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Old 2020-05-22, 07:46   #496
fivemack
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Feb 2006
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Default L4375B done

This popped up on the Mersennus.net page and I managed to complete it in three real-time weeks on one machine (I'll admit it was an i9-7940X so quite a fast machine) - 2.5 days polynomial search, a bit of a gap while other jobs finished and I did the trial sieving, 12 days sieving, 1 day linear algebra.

32-bit LP, three algebraic large primes, alim=rlim=5e7, sieve Q=25M-75M (which is nice and round, but was determined by looking at yields incrementally rather than entirely in advance)

Notice how smooth the yield curve is when corrected for ideal count, and how the peak here is at alim. With this extra smoothness reasonable-sized trial sieving gives much more credible numbers; I'm not sure I'd have used 3lpa for things this small but it was clearly several percent better in the trial-sieve.

Expecting baby before next factor :)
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Last fiddled with by fivemack on 2020-05-22 at 07:47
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Old 2020-05-25, 15:33   #497
chris2be8
 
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Sep 2009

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Quote:
Originally Posted by fivemack View Post
Notice how smooth the yield curve is when corrected for ideal count
Can you confirm the ideal count is the first number on the following line output by gnfs-lasieve4I14e (in this case over a range of 10k special-Q):
Code:
522 Special q, 3933 reduction iterations
If that's true how many ideals should I assume per 10M special-Q? This would be a big help trial sieving numbers for NFS@Home.

Thanks in advance.

Chris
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Old 2020-06-11, 16:51   #498
charybdis
 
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Lucky ECM hit, from 3+2_1842M from the HCN tables:

Code:
GMP-ECM 7.0.5-dev [configured with GMP 6.2.0, --enable-asm-redc, --enable-assert] [ECM]
Input number is 2575167245145580345545358603140126953887375815021234731765984191692079396591260156613577262910448277094539273838808805370857935219624918675016962379584174887505043190773944811610010073257320929688633424357191886761888329736734042381290881 (238 digits)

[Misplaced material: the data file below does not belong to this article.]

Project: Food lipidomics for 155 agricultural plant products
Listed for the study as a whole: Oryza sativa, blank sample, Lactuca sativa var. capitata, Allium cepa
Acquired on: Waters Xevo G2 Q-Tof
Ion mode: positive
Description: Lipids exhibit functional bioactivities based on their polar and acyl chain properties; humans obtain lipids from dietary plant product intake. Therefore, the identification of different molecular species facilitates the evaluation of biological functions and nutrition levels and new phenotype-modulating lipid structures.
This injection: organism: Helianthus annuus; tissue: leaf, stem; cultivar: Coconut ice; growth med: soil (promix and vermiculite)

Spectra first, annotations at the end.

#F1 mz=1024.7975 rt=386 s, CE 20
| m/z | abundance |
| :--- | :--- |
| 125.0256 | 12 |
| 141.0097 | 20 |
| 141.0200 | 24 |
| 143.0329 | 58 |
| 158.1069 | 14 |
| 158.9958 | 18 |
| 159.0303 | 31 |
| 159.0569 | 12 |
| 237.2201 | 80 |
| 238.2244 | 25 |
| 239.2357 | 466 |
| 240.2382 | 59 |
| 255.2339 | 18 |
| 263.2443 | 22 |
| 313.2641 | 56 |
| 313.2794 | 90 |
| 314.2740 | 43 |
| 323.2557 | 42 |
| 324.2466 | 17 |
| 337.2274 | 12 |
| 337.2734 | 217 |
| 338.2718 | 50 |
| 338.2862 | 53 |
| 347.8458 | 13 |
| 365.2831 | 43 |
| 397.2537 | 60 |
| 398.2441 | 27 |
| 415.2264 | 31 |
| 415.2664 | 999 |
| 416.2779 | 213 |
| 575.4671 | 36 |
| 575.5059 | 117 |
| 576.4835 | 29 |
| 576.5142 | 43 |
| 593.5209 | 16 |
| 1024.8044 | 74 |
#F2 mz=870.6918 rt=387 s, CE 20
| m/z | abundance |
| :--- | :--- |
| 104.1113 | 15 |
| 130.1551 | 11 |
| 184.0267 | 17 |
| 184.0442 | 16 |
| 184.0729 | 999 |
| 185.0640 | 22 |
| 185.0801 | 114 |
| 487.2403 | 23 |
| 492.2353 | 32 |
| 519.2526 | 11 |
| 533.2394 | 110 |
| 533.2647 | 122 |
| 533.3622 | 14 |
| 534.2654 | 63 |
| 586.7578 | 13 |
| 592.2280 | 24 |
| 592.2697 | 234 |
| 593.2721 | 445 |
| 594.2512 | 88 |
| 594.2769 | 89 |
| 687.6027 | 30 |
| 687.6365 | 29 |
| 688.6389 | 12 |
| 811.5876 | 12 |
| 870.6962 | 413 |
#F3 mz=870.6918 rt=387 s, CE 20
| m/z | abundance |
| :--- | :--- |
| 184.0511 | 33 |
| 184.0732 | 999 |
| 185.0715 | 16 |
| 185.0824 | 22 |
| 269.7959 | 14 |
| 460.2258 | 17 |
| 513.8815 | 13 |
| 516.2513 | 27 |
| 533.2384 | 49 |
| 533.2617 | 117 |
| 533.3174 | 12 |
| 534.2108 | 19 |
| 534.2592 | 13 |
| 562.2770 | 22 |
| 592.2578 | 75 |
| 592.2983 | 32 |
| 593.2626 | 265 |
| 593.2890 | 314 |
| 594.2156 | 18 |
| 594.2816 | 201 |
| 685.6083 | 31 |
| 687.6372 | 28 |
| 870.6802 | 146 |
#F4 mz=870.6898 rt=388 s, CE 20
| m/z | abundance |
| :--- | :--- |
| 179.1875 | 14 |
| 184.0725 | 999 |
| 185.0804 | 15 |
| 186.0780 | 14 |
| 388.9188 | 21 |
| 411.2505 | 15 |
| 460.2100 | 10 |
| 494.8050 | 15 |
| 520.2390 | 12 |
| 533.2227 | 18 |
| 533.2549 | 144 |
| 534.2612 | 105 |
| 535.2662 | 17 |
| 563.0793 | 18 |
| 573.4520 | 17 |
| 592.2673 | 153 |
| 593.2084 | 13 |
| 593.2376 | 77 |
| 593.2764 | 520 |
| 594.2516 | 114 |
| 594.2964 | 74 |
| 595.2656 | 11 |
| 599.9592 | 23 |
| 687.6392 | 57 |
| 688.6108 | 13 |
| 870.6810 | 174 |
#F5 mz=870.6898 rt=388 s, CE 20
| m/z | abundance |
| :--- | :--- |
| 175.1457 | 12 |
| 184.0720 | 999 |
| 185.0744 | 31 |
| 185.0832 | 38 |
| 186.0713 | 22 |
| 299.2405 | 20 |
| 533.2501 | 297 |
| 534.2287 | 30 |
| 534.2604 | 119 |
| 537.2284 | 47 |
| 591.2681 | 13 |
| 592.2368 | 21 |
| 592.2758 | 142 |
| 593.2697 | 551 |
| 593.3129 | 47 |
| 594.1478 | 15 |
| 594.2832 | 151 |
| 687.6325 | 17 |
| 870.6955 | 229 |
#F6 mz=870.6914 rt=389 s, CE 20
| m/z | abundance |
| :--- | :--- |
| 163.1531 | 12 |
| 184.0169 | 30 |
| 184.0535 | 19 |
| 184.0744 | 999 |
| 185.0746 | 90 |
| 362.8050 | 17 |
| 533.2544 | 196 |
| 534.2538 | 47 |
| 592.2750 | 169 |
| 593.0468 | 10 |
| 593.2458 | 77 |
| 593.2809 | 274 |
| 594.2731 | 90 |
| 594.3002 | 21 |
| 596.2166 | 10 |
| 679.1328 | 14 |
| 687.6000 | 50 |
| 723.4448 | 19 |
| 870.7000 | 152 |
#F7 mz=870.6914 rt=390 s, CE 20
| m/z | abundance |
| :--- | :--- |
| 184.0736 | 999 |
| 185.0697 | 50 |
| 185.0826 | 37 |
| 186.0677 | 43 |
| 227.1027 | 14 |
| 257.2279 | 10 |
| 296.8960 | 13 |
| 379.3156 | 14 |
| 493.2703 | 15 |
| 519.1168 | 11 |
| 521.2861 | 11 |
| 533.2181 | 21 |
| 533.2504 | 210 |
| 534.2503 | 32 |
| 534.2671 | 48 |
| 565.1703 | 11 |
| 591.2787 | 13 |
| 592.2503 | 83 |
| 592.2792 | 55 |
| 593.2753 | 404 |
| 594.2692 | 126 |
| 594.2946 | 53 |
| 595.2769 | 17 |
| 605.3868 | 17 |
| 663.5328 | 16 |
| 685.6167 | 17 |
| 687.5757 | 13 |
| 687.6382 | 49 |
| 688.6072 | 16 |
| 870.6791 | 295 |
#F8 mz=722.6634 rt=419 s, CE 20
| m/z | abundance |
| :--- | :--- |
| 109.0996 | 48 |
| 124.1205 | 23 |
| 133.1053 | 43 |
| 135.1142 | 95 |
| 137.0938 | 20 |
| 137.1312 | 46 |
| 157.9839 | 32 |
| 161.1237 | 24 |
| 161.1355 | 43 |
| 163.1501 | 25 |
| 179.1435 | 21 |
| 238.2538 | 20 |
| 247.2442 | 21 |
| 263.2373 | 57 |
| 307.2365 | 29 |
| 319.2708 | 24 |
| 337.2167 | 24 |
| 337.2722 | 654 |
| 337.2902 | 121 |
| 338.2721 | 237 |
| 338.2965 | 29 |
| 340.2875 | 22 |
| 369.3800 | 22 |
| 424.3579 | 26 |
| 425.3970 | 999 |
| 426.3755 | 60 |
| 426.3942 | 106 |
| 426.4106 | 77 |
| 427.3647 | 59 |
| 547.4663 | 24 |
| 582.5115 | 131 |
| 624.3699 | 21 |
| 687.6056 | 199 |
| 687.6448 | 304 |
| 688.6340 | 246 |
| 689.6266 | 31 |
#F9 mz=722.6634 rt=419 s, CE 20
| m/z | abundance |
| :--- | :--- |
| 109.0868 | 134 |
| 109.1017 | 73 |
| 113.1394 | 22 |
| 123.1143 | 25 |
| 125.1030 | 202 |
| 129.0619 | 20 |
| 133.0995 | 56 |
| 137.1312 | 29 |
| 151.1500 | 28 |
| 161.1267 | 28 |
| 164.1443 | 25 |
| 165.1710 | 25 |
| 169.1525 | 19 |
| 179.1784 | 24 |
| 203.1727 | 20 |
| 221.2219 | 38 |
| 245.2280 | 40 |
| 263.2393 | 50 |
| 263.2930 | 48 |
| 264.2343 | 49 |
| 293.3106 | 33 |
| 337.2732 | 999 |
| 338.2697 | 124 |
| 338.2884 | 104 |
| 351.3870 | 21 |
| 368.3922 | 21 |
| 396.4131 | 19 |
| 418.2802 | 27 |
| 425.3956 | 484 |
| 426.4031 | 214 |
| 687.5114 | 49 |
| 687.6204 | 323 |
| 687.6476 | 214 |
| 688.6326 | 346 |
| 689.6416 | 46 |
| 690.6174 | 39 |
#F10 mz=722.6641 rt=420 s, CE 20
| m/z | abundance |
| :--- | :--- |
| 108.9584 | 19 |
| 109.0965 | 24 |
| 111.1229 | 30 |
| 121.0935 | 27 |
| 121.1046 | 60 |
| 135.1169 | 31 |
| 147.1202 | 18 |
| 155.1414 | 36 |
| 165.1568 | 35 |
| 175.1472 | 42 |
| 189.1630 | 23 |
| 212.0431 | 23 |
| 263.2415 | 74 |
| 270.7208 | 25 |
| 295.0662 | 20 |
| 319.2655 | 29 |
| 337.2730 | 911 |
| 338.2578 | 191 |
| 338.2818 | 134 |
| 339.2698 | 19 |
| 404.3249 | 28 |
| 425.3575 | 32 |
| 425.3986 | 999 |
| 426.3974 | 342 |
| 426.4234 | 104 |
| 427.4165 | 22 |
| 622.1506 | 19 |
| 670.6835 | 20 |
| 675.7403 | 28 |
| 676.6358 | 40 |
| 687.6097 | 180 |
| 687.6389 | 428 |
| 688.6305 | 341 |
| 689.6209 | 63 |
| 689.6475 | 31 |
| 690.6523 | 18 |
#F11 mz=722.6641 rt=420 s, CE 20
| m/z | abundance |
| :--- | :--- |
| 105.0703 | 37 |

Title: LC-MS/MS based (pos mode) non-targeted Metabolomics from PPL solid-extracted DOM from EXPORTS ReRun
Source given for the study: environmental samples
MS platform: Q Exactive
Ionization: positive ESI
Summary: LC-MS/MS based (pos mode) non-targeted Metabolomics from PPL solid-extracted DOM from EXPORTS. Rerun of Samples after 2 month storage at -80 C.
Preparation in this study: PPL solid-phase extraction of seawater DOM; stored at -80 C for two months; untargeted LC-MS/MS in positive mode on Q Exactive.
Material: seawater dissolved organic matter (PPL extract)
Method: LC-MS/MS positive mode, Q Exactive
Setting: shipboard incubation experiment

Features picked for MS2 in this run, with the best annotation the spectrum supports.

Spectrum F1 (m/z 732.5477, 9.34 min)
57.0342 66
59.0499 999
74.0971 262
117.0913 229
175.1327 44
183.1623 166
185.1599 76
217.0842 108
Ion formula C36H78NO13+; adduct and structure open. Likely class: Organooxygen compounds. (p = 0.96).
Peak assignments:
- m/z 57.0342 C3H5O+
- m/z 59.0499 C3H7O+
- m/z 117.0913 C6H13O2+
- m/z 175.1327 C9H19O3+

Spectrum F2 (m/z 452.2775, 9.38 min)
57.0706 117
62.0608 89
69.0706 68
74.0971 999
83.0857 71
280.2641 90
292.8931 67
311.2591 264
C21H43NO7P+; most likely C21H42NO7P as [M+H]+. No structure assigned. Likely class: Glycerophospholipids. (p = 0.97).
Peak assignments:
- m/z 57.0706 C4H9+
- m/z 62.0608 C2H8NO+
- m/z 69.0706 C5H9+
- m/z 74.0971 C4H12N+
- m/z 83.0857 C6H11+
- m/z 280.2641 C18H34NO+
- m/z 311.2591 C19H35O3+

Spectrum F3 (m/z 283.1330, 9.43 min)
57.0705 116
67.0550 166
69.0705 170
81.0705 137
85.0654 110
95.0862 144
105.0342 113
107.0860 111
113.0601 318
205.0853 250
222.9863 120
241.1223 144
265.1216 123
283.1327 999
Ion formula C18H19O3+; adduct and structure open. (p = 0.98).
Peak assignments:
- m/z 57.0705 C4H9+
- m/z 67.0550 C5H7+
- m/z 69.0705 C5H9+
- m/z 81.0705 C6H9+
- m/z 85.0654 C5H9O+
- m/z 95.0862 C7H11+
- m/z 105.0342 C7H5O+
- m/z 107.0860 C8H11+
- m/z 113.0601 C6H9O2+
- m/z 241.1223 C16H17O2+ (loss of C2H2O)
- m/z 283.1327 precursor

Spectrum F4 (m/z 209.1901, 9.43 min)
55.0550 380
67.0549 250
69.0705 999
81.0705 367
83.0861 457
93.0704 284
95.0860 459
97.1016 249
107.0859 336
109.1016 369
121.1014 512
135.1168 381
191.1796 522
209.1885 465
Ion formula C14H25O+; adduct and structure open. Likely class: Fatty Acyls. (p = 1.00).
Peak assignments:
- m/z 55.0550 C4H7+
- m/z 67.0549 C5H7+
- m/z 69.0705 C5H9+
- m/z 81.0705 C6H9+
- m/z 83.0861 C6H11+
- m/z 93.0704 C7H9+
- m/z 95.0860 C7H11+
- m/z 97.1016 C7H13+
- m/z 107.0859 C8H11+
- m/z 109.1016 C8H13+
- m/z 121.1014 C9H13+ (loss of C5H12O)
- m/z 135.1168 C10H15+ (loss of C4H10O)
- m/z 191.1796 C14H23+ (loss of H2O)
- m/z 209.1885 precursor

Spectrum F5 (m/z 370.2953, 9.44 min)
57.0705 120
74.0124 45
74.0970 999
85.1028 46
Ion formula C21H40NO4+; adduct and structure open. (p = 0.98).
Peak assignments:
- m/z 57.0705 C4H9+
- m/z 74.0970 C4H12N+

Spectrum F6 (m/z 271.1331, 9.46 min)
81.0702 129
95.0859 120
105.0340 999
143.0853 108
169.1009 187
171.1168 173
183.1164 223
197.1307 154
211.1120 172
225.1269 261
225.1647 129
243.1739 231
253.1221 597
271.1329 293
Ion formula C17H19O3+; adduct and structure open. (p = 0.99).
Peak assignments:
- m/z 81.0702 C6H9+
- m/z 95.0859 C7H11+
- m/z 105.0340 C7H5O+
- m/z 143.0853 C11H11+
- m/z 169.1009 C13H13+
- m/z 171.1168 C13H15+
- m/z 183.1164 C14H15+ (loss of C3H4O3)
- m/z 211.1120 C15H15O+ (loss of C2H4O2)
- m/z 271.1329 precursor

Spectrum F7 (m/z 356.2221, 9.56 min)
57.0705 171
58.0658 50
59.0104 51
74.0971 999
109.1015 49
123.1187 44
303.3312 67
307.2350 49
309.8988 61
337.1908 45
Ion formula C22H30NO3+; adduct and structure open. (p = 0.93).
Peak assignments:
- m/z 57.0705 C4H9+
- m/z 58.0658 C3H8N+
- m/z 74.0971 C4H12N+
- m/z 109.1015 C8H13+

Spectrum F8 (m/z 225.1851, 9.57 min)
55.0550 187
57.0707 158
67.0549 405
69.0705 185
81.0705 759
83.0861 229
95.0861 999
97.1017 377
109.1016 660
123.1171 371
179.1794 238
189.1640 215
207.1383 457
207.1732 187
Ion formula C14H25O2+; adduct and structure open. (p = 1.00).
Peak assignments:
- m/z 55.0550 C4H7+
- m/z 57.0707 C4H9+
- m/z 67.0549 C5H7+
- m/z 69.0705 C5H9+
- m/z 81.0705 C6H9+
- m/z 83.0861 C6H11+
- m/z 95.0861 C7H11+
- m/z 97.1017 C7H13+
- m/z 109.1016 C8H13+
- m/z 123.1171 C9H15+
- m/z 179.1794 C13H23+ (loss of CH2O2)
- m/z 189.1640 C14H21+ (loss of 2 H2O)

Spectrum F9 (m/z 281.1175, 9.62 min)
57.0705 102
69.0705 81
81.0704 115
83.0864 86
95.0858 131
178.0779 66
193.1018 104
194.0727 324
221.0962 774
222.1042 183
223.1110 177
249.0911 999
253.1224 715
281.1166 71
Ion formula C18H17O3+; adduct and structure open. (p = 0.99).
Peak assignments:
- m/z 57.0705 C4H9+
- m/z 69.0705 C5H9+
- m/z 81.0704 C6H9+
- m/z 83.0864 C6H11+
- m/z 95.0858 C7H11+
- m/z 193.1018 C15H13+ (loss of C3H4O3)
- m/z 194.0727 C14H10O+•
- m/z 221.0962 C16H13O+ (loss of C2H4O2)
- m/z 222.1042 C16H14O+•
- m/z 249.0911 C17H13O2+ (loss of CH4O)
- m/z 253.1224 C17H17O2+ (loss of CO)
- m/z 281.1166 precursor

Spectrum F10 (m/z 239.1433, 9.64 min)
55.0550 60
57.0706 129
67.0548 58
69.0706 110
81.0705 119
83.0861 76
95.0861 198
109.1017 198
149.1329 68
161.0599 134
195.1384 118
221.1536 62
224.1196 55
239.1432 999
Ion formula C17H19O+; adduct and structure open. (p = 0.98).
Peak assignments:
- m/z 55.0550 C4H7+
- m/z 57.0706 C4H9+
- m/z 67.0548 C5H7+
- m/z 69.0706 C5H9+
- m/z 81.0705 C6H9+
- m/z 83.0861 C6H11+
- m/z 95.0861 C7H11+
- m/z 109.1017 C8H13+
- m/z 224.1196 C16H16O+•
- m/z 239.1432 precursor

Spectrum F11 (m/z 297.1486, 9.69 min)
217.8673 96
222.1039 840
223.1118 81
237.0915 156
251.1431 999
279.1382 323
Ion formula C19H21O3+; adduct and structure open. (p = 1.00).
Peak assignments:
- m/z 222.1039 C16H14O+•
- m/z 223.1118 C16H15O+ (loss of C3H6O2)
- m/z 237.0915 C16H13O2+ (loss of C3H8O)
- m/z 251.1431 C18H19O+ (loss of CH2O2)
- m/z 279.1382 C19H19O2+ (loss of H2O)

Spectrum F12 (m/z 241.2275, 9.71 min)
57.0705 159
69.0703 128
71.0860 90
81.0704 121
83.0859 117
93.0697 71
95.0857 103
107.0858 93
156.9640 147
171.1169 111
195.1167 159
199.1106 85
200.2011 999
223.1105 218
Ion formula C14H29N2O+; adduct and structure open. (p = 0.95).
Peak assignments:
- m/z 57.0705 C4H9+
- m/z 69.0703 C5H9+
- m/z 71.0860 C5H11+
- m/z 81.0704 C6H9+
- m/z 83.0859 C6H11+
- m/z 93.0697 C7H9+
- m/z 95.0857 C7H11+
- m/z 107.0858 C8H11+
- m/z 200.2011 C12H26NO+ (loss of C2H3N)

Using B1=110000000, B2=776278396540, polynomial Dickson(30), sigma=1:2166799276
Step 1 took 304804ms
Step 2 took 88190ms
********** Factor found in step 2: 1881941120468249708169539576246651193369513480043229827729929343069
Found prime factor of 67 digits: 1881941120468249708169539576246651193369513480043229827729929343069
Prime cofactor 1368356967780611326835948661781737382237519565564396399185048685206843247071058939238469661163518378115591947475004902031363212895011322108712962118435289831026432120434549 has 172 digits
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Old 2020-09-05, 09:00   #499
Happy5214
 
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"Alexander"
Nov 2008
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This is (AFAIK) my personal ECM record:

122760214563986517403408012718327323026952918039831060056060998708807150488395908248657867219215800100789370303292314531669 = 85548851675281967428710863747045885644186850007163 * 1434972090916519038274518487801044320499147038941606461183097450445450863 (21^76:i208).

This P50 was found in just 410 curves at B1=3M. I lack patience and my hardware is really old, so this saved the sequence from exceeding the self-imposed C120 cofactor limit for NFS.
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Old 2020-10-11, 10:40   #500
unconnected
 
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May 2009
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Really lucky hit for aliquot sequence 79^91:i5

Code:
GMP-ECM 7.0.4 [configured with GMP 6.1.2, --enable-asm-redc] [ECM]
Input number is 265068640573758407535905984867282858553267450389668652958394878324092361572221738127508595352727313041526471350792042955118039583885472232715529 (144 digits)
...
Run 12 out of 150:
Using B1=43000000, B2=240490660426, polynomial Dickson(12), sigma=1:734709831
Step 1 took 143604ms
Step 2 took 52384ms
********** Factor found in step 2: 10622969779722833224233821696670456635150835905540542178233981211
Found prime factor of 65 digits: 10622969779722833224233821696670456635150835905540542178233981211
Prime cofactor 24952404654273090201857266161762430747111830388231810834477663075621591193735339 has 80 digits
It is my biggest ECM-factor so far. Previously I've several P63, P62, and P61 factors (none of them were found with B1>11e7 limit). Sadly even this record factor is not big enough to enter top10 yearly list.